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Pa. AG's chief of staff drives seized Mercedes, despite law restricting use

| Tuesday, June 16, 2015, 3:06 p.m.
Jonathan A. Duecker, acting chief of staff for Attorney General Kathleen Kane
Todd Berkey | The Tribune-Democrat
Jonathan A. Duecker, acting chief of staff for Attorney General Kathleen Kane

HARRISBURG — Attorney General Kathleen Kane's acting chief of staff drives a Mercedes-Benz seized in a drug deal, and Pennsylvania taxpayers spent about $6,000 on its repairs, Kane's spokesman confirmed Tuesday.

Making repairs to enable Jonathan Duecker to drive the Mercedes as his state vehicle “actually results in a cost savings” to taxpayers “compared to leasing a car for $400 a month” from the Department of General Services fleet, spokesman Chuck Ardo said.

Duecker, former head of the agency's Bureau of Narcotics Investigation, became Kane's acting chief in April. He has driven the 2006 Mercedes R-350, a sport utility vehicle, for more than a year, Ardo said.

Duecker was unavailable for interviews.

A state law restricts use of vehicles seized in drug cases to use in drug investigations, according to the Controlled Substances Forfeiture Act.

The bureau uses 52 seized vehicles worth a combined $456,187, records show. Only a few high-end cars are among them, including two Cadillacs and the Mercedes-Benz that Duecker drives.

The Mercedes' value is listed as $13,000 in records showing vehicles seized and used by the narcotics bureau.

Steven Wheeler, who headed the bureau under former Attorney General Tom Corbett, said “most high-end vehicles are sold at auction” because “repairs are very expensive.” Vehicles the bureau keeps “are used by agents on the street,” he said.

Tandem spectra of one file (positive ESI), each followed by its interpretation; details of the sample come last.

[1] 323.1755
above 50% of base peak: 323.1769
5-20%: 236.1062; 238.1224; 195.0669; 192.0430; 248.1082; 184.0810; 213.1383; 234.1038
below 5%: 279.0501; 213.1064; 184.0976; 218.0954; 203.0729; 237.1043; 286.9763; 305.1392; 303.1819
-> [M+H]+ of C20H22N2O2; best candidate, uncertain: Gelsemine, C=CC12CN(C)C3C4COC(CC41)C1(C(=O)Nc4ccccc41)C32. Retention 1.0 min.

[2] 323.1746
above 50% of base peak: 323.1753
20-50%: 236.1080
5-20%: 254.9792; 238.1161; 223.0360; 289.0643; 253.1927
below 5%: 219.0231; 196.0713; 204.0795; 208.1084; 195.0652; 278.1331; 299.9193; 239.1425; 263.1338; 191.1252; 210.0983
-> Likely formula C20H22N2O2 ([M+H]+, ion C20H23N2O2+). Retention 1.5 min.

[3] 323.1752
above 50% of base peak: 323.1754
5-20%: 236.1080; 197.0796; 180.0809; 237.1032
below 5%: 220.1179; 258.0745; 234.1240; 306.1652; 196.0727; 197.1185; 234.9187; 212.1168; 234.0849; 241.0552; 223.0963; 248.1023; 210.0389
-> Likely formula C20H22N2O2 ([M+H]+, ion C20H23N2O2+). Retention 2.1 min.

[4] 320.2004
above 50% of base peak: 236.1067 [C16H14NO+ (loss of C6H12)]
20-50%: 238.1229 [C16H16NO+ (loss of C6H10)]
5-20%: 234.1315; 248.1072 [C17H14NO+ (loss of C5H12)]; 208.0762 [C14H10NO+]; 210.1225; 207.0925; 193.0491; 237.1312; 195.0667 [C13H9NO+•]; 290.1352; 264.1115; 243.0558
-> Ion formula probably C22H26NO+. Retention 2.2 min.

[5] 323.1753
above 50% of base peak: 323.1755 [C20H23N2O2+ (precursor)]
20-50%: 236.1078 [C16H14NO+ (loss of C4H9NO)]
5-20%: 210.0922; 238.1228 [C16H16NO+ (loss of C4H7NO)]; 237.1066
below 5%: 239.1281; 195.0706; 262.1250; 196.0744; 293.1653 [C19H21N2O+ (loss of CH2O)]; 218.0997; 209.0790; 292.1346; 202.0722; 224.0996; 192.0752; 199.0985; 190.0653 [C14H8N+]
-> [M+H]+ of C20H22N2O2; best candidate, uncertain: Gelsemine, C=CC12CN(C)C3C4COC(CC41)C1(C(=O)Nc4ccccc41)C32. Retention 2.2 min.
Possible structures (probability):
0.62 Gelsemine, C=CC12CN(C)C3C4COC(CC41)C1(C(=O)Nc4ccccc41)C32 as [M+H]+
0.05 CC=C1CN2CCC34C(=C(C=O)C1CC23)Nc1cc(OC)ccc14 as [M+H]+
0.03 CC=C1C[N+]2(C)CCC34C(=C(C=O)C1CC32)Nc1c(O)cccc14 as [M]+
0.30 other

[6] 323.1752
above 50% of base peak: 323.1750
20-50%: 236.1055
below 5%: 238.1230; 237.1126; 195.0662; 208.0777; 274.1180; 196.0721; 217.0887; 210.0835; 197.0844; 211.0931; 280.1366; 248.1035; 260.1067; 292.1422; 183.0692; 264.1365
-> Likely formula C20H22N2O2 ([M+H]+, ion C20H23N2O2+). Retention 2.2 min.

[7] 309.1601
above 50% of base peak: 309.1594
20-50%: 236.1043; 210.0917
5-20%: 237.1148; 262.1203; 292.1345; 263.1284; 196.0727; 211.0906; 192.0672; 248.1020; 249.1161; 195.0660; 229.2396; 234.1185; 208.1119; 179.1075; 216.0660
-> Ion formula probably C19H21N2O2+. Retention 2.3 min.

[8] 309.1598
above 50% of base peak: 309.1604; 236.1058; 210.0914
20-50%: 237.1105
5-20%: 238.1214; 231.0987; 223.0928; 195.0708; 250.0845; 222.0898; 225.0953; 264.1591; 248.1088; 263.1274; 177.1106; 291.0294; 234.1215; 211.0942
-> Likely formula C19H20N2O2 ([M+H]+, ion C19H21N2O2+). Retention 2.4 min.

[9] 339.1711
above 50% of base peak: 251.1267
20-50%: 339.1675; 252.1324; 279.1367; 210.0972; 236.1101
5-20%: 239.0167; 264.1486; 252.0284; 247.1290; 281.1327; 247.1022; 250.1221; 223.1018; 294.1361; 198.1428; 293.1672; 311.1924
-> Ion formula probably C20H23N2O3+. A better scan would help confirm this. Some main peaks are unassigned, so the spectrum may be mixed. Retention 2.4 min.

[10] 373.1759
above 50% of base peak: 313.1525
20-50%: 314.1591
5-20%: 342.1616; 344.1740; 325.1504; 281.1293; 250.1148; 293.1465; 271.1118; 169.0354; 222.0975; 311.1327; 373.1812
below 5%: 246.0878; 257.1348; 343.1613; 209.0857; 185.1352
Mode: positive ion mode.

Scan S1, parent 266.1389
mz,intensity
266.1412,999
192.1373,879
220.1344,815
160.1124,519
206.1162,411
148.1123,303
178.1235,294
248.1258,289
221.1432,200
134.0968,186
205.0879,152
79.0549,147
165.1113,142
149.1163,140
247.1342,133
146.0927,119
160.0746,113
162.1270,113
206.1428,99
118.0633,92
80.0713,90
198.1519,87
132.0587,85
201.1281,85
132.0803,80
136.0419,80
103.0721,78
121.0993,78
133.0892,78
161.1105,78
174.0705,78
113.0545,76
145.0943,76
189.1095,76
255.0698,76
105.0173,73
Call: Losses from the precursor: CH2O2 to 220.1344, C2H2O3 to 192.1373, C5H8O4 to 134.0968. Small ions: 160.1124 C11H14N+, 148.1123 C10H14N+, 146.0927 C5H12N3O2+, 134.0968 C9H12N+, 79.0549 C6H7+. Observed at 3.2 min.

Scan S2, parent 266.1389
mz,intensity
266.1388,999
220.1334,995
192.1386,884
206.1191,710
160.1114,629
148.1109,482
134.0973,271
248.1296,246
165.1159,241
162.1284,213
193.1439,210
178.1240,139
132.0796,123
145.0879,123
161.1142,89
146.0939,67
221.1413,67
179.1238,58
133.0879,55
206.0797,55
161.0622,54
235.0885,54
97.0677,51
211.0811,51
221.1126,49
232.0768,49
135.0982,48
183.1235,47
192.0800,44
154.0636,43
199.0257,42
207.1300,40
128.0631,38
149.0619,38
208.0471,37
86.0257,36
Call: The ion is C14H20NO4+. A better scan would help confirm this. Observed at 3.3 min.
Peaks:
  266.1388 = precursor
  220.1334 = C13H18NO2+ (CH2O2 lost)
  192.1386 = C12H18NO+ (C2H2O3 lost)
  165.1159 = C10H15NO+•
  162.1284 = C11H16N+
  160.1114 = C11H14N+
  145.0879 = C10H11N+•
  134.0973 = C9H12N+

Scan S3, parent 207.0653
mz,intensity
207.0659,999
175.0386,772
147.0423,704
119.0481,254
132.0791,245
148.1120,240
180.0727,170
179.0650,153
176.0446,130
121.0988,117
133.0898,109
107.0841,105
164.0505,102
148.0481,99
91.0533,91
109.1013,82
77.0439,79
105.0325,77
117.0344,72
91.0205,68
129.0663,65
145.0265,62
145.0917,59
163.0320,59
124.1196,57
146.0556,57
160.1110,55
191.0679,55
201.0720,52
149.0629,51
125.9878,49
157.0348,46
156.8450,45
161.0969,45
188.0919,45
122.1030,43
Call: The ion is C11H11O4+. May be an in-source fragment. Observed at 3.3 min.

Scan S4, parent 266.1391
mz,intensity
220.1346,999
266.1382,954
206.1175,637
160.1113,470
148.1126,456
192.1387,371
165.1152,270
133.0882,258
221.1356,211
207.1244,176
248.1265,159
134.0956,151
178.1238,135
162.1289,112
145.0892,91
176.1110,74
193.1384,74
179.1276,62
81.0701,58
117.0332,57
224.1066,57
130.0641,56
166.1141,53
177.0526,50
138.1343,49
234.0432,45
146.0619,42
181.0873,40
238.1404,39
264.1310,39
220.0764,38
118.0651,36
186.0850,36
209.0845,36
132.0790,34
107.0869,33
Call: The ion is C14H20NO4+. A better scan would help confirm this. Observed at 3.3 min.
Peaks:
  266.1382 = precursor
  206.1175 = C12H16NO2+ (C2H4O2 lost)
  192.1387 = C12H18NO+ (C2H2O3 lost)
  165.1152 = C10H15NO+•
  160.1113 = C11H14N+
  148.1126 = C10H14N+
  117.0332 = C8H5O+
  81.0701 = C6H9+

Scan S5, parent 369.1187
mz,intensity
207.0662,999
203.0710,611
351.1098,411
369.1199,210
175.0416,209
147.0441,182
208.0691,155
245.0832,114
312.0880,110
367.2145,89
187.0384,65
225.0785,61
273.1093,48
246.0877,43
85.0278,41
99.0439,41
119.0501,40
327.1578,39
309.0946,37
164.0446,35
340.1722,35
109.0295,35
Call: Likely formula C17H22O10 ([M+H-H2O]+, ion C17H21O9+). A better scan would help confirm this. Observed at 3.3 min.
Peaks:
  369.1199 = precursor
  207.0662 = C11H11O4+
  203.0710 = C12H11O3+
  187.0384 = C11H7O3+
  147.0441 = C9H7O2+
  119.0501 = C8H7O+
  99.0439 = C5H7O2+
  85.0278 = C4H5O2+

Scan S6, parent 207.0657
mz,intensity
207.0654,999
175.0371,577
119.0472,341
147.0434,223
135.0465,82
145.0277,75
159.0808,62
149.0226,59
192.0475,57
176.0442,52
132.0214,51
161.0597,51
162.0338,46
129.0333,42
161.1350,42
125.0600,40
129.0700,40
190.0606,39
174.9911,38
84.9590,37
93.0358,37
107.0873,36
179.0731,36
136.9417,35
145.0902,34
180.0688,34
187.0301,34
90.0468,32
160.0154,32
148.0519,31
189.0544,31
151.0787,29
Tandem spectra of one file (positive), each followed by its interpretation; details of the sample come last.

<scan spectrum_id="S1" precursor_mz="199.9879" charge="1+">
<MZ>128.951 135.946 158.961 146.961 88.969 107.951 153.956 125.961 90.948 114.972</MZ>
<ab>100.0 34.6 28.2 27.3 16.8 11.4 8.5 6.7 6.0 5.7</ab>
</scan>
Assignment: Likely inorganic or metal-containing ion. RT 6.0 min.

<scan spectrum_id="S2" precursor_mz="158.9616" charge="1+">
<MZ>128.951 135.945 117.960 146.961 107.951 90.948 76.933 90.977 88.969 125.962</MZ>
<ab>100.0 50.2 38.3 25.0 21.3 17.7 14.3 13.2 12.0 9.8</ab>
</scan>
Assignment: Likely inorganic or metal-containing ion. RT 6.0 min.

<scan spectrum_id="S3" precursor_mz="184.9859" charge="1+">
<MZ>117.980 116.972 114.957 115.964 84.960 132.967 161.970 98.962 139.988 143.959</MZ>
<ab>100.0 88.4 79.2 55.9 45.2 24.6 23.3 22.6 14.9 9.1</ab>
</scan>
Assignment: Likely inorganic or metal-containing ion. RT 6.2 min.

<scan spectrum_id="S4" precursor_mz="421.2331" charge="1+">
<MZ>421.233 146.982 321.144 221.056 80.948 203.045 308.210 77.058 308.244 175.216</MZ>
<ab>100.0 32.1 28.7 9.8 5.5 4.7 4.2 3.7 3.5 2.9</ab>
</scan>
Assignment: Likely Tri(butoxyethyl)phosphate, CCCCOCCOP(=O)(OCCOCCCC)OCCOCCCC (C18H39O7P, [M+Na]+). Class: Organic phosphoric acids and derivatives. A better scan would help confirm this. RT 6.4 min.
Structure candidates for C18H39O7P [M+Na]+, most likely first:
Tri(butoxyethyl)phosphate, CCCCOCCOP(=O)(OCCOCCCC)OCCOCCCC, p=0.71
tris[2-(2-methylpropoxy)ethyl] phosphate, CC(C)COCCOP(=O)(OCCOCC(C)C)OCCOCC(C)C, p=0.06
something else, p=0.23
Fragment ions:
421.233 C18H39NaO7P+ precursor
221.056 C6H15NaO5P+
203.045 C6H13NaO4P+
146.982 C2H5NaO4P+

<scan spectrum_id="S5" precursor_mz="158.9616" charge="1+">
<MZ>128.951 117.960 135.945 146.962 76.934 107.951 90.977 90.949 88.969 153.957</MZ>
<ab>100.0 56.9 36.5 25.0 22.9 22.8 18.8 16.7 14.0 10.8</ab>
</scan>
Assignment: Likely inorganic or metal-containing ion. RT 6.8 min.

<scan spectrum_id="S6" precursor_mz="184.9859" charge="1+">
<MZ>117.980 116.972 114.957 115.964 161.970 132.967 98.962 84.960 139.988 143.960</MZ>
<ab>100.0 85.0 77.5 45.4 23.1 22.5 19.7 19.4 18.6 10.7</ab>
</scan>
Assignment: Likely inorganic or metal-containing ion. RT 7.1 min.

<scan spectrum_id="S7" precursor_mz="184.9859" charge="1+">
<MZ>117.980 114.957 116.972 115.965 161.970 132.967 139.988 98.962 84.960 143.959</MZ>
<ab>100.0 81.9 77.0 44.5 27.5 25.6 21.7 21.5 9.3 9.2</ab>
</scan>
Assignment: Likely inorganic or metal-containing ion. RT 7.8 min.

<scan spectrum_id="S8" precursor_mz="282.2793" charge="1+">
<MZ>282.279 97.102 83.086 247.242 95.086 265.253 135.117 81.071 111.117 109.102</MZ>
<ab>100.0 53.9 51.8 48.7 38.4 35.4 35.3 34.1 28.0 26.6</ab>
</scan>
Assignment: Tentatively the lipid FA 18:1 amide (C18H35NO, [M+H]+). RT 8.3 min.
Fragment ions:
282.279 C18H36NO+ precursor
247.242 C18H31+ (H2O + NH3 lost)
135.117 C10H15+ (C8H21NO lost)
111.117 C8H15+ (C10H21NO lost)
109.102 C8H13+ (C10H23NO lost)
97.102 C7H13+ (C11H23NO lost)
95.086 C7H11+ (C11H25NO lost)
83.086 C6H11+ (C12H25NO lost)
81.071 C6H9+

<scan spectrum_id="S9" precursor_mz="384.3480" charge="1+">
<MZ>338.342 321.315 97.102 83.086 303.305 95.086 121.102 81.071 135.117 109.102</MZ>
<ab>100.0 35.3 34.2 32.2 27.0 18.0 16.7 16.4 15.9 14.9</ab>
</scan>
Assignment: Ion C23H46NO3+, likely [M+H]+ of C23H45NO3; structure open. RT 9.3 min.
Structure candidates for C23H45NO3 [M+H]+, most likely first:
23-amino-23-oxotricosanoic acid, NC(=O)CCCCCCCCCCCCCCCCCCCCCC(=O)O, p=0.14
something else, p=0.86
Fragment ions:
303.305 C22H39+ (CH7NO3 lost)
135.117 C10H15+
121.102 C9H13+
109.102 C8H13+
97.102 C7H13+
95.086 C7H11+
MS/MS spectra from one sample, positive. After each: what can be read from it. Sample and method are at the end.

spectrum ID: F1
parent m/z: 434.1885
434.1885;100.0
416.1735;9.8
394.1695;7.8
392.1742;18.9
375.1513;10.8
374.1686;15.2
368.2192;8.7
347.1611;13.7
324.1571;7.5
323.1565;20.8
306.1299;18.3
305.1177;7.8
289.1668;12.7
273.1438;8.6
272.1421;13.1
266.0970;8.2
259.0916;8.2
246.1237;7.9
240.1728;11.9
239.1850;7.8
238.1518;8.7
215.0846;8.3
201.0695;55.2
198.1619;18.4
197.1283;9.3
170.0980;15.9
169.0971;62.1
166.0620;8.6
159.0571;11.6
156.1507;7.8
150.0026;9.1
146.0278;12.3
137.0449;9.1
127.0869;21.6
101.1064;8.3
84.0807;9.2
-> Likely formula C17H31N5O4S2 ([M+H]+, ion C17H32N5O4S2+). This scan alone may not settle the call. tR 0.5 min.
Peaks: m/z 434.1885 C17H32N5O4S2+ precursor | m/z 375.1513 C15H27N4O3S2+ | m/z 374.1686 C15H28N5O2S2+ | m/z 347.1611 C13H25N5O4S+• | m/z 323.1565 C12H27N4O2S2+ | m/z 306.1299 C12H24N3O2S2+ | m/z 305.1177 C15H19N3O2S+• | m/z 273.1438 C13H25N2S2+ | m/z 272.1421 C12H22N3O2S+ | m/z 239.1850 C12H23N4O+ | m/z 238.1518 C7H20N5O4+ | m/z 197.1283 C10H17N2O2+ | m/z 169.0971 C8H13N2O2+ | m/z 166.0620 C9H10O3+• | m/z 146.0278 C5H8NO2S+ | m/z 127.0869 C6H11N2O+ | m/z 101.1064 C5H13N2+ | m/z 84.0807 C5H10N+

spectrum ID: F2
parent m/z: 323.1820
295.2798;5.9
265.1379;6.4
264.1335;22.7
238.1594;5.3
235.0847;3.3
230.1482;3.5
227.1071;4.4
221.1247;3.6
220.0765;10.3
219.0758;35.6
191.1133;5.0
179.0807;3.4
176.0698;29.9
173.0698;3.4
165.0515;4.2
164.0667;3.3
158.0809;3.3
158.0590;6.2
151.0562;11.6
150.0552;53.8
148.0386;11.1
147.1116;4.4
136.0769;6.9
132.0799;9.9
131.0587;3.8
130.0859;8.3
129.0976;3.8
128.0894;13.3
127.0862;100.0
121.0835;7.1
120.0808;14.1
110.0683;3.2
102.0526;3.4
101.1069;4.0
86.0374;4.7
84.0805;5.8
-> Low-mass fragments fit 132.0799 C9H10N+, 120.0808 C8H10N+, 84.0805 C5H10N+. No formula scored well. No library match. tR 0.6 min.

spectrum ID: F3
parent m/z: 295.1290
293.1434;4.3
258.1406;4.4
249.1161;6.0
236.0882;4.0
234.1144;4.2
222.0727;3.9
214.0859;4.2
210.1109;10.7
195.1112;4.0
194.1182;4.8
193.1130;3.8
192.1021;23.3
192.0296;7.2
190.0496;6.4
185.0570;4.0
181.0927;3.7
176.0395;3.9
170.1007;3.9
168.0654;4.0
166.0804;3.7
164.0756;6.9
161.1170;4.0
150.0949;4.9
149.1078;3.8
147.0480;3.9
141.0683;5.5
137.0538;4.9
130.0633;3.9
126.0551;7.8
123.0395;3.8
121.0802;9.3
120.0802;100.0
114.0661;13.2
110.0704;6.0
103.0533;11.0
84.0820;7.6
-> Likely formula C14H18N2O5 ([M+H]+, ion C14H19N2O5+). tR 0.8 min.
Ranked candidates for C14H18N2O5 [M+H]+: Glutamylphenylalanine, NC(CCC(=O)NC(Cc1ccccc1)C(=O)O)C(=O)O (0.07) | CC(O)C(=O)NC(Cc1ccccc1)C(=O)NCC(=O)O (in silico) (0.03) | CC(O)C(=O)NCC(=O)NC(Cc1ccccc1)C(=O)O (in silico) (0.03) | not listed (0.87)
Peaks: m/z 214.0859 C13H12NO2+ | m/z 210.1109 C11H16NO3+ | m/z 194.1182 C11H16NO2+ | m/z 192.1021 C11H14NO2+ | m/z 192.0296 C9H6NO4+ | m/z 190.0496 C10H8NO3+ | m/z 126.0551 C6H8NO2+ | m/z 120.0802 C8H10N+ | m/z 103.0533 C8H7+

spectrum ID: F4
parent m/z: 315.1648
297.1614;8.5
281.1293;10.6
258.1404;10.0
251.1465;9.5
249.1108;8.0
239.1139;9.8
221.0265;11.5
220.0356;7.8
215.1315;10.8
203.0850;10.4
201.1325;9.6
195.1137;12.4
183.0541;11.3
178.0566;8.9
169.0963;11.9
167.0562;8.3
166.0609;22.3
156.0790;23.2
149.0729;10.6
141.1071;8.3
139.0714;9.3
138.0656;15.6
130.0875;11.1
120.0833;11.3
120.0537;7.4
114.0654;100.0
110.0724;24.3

The law says district attorneys and the attorney general “shall utilize forfeited property or proceeds thereof for the purposes of enforcing the (forfeiture) act.” It allows exceptions in certain cases for “community-based drug and crime-fighting programs and relocation” of protected witnesses.

The law allows the sale of assets if the proceeds are used for drug cases.

Asked why Duecker still drives the drug bureau's Mercedes, Ardo said: “Although Mr. Duecker is acting as chief of staff, he is still intimately involved with narcotics investigations throughout the commonwealth and, therefore, qualifies for use of the automobile in question.”

Duecker, 51, is paid $140,400 a year.

Ardo said there is “no bright line between Mr. Duecker's role with the Bureau of Narcotics Investigation and his role as chief of staff.” He said Kane requested that Duecker “continue to be actively engaged” in the narcotics bureau so that the attorney general's office “does not suffer from its persistent transition issues.”

Wheeler said drug forfeiture vehicles can only be used in drug enforcement.

Under Corbett, “management personnel did not drive those (seized) vehicles,” Wheeler said.

In the long term, the car will remain in the narcotics bureau, Ardo said: “The car became available, and they chose to keep it.”

It's not the first controversy in Duecker's tenure as acting chief. Two female employees accused him of sexual harassment while he headed the narcotics bureau, complaints that came to light after his April promotion.

A report on the incidents by the Office of Professional Responsibility, the agency's internal affairs unit, was forwarded to Kane before she promoted him. It did not, however, reach conclusions. The internal investigators didn't interview Duecker.

After his promotion, Kane's personnel office recommended firing him because of the allegations. The details of that recommendation aren't public record, and officials were hesitant to speak about it on the record.

Kane stood by her decision and expressed confidence in Duecker, Ardo has said.

Brad Bumsted is Trib Total Media's state Capitol reporter. Reach him at 717-787-1405 or bbumsted@tribweb.com.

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